BBC, April 18, 20011
A nationalist party has taken nearly a fifth of votes in Finland’s general election, the electoral commission says.
The True Finns finished just behind the conservative NCP and the Social Democrats on around 19%.
‘Invitation to talks’
The anti-immigration True Finns won 39 seats in the 200-member parliament, final results showed.
That put it five seats behind the conservative National Coalition Party (NCP)–part of the current centre-right government and a strong advocate for European integration–and just three behind the opposition Social Democrats.
The Centre Party–previously the largest party in parliament–won just 35 seats, down 16 from the last election in 2007.
The strong showing for the True Finns meant the anti-euro party would at least “get an invitation to talks” on a new government, Reuters quoted party leader Timo Soini as saying.
Celebrating the NCP’s success, Jyrki Katainen played down suggestions that Finland would now cause difficulties for the eurozone.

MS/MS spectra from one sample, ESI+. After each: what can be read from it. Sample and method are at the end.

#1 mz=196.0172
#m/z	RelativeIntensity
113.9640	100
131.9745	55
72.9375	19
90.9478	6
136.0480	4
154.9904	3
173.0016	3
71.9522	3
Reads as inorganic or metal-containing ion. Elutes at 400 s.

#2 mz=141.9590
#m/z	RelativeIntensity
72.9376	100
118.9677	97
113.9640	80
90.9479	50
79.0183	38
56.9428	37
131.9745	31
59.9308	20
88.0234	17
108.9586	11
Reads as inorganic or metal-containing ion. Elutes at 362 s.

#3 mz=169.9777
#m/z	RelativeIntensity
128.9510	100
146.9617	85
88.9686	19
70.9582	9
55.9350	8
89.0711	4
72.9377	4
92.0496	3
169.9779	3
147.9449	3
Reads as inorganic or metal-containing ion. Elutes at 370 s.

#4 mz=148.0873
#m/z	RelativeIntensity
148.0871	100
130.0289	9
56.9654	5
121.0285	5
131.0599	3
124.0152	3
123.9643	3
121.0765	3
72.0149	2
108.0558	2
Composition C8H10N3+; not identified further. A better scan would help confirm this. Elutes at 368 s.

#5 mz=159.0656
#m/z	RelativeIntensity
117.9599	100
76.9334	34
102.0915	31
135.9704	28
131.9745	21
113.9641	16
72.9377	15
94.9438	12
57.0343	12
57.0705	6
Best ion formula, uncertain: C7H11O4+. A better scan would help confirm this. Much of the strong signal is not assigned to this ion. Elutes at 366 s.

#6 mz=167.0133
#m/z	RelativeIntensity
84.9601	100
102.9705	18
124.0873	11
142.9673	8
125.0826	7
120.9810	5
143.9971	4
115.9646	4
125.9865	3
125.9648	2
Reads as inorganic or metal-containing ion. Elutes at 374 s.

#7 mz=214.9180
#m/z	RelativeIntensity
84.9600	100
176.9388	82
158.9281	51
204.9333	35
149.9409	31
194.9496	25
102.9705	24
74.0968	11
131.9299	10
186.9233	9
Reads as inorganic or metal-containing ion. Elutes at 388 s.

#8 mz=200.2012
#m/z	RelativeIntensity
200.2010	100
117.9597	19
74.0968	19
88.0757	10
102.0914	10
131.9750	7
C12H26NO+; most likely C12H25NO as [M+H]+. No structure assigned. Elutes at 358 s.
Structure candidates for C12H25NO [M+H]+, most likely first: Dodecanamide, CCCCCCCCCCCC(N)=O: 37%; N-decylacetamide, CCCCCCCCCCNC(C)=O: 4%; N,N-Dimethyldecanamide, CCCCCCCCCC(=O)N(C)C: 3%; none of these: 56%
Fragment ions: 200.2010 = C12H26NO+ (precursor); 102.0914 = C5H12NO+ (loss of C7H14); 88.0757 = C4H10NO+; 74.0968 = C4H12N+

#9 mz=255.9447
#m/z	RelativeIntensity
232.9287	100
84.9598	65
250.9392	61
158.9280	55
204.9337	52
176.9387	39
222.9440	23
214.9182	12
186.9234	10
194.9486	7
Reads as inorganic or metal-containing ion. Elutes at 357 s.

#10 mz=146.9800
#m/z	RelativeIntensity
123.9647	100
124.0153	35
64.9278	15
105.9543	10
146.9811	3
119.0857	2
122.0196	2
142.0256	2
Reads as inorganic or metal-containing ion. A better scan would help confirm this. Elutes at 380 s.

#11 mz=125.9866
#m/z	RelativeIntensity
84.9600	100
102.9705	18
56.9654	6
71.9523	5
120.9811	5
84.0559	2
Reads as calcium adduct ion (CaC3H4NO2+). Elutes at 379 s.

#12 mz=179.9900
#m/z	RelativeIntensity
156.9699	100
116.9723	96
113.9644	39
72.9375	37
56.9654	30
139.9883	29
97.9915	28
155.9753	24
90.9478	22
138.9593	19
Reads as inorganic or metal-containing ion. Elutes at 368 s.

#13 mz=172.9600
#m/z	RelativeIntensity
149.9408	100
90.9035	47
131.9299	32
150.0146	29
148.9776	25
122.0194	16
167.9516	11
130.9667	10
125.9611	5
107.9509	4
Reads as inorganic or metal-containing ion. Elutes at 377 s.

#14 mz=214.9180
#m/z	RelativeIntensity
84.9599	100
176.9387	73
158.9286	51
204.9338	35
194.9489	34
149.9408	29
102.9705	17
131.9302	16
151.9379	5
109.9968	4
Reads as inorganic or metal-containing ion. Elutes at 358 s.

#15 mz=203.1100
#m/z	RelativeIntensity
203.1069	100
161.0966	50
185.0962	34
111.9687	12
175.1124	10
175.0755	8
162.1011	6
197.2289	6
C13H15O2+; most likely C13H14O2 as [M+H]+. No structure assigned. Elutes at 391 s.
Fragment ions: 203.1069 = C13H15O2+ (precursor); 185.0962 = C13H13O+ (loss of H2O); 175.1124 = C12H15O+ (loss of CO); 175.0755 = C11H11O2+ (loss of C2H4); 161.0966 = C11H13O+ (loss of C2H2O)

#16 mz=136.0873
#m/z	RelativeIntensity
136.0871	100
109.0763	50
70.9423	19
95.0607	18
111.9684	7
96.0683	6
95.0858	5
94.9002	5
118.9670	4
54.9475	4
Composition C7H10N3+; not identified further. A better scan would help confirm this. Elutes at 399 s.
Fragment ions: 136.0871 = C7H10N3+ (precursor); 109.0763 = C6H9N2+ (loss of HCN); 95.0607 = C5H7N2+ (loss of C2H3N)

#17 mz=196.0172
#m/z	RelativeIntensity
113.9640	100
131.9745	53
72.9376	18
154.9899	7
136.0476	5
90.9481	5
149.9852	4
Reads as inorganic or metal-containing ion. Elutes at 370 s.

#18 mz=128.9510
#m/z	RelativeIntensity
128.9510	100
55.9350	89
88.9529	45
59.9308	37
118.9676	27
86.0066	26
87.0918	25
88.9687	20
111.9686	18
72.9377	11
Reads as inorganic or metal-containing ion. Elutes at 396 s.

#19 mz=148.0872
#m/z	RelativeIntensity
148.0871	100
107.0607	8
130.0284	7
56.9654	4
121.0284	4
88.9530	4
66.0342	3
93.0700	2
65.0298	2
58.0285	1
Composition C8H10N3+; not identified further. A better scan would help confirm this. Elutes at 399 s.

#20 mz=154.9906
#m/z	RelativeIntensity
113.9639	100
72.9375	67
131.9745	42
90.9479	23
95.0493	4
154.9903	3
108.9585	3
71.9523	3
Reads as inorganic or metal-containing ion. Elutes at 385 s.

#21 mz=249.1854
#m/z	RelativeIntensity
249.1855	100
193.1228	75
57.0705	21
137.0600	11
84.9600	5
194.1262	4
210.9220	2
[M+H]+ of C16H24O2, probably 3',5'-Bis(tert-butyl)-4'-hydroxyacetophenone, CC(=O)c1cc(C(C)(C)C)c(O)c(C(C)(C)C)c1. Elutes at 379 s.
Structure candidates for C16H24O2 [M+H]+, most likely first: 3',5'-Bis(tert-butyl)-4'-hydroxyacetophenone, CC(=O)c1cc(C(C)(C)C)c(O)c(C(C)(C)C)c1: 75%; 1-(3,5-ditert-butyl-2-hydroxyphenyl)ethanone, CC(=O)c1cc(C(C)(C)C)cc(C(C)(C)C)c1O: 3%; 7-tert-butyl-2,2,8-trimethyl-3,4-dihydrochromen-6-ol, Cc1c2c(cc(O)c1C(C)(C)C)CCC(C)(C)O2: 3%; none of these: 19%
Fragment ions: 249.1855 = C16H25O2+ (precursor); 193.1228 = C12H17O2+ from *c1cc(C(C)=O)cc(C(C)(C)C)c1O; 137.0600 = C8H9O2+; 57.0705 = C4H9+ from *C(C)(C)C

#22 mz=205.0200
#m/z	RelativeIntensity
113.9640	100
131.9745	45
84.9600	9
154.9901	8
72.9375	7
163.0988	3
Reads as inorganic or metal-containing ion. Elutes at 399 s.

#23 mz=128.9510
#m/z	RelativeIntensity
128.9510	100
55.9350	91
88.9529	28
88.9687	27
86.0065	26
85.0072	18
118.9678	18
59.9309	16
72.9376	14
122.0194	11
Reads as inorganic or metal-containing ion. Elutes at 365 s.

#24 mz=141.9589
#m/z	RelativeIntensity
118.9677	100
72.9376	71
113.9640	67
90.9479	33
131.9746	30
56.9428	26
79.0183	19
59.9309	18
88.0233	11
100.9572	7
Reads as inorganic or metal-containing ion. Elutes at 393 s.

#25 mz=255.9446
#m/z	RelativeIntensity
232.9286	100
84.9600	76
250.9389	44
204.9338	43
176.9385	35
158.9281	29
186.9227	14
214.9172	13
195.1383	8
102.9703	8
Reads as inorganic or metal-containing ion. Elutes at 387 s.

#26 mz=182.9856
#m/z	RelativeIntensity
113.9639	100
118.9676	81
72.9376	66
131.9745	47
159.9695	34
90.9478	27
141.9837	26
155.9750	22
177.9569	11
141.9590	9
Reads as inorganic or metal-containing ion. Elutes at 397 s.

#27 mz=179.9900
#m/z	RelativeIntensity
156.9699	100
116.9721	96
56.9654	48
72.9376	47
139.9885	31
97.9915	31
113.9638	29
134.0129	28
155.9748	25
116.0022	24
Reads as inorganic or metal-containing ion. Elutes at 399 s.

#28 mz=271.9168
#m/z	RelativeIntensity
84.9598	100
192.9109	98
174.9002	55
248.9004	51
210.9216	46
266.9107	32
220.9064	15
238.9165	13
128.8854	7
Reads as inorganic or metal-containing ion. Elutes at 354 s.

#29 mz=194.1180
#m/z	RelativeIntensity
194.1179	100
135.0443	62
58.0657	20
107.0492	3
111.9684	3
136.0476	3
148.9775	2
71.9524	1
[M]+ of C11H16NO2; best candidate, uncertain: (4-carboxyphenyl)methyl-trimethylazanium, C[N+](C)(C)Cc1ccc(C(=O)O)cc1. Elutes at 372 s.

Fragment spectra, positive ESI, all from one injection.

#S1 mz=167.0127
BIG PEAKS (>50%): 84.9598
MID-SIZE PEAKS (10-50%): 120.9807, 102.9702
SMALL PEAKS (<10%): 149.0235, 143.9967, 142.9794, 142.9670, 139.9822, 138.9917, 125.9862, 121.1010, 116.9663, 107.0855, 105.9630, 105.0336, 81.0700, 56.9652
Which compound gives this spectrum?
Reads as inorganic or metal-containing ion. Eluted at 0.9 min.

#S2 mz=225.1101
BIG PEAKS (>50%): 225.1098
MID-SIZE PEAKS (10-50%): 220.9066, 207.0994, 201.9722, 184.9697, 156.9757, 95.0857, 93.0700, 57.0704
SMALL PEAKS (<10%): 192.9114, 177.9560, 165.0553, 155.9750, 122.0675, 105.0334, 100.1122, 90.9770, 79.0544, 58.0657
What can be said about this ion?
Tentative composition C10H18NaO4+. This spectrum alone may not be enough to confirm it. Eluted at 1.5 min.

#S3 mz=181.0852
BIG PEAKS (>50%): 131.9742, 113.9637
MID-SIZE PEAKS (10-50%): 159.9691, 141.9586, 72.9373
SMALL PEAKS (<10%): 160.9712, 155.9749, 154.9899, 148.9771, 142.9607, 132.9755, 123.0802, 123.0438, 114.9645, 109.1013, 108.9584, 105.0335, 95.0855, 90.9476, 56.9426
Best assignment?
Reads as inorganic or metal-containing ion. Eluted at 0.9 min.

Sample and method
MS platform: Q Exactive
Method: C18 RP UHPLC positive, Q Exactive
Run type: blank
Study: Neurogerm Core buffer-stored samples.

“Finland has always been a responsible problem solver, not causing problems,” he said.
“This is about a common European cause. After the elections, the biggest parties will begin to look for common ground.”
Tampere University political analyst Ilkka Ruostetsaari told AFP news agency the election outcome was astonishing.
“The True Finns’ victory, surpassing every poll and every expectation of a drop on election day . . . plus the total collapse of the Centre–the whole thing is historic,” he said.
Opinion polls had predicted a strong result for the True Finns but were giving the party around 15%, not 19%. In the 2007 election, the party had won just 4%.
At the same time, he sought to assure other EU states that his party posed no threat.
“We are not extremists, so you can sleep safely,” he said.
Analysts attribute much of his party’s success to disenchantment with the big three mainstream parties who have run Finland for decades.
“It’s a multiple protest,” journalist Timo Harakka of Finnish TV YLE told BBC World Service.
“It’s a no confidence vote for how things have been run so far. Concerning Europe for instance, or the economy.
“It seems The True Finns’ just had a magical moment right now,” he said, adding that, “negotiations for the government will be really strenuous for the coming months.”
Some Finns expressed concern about the surge in support for the True Finns.
“They have strict opinions about everything,” one young woman voter, who gave her name as Eevi, told Reuters.
“Finnish people have always been very open, I wonder why we are now pulling off, closing up again.”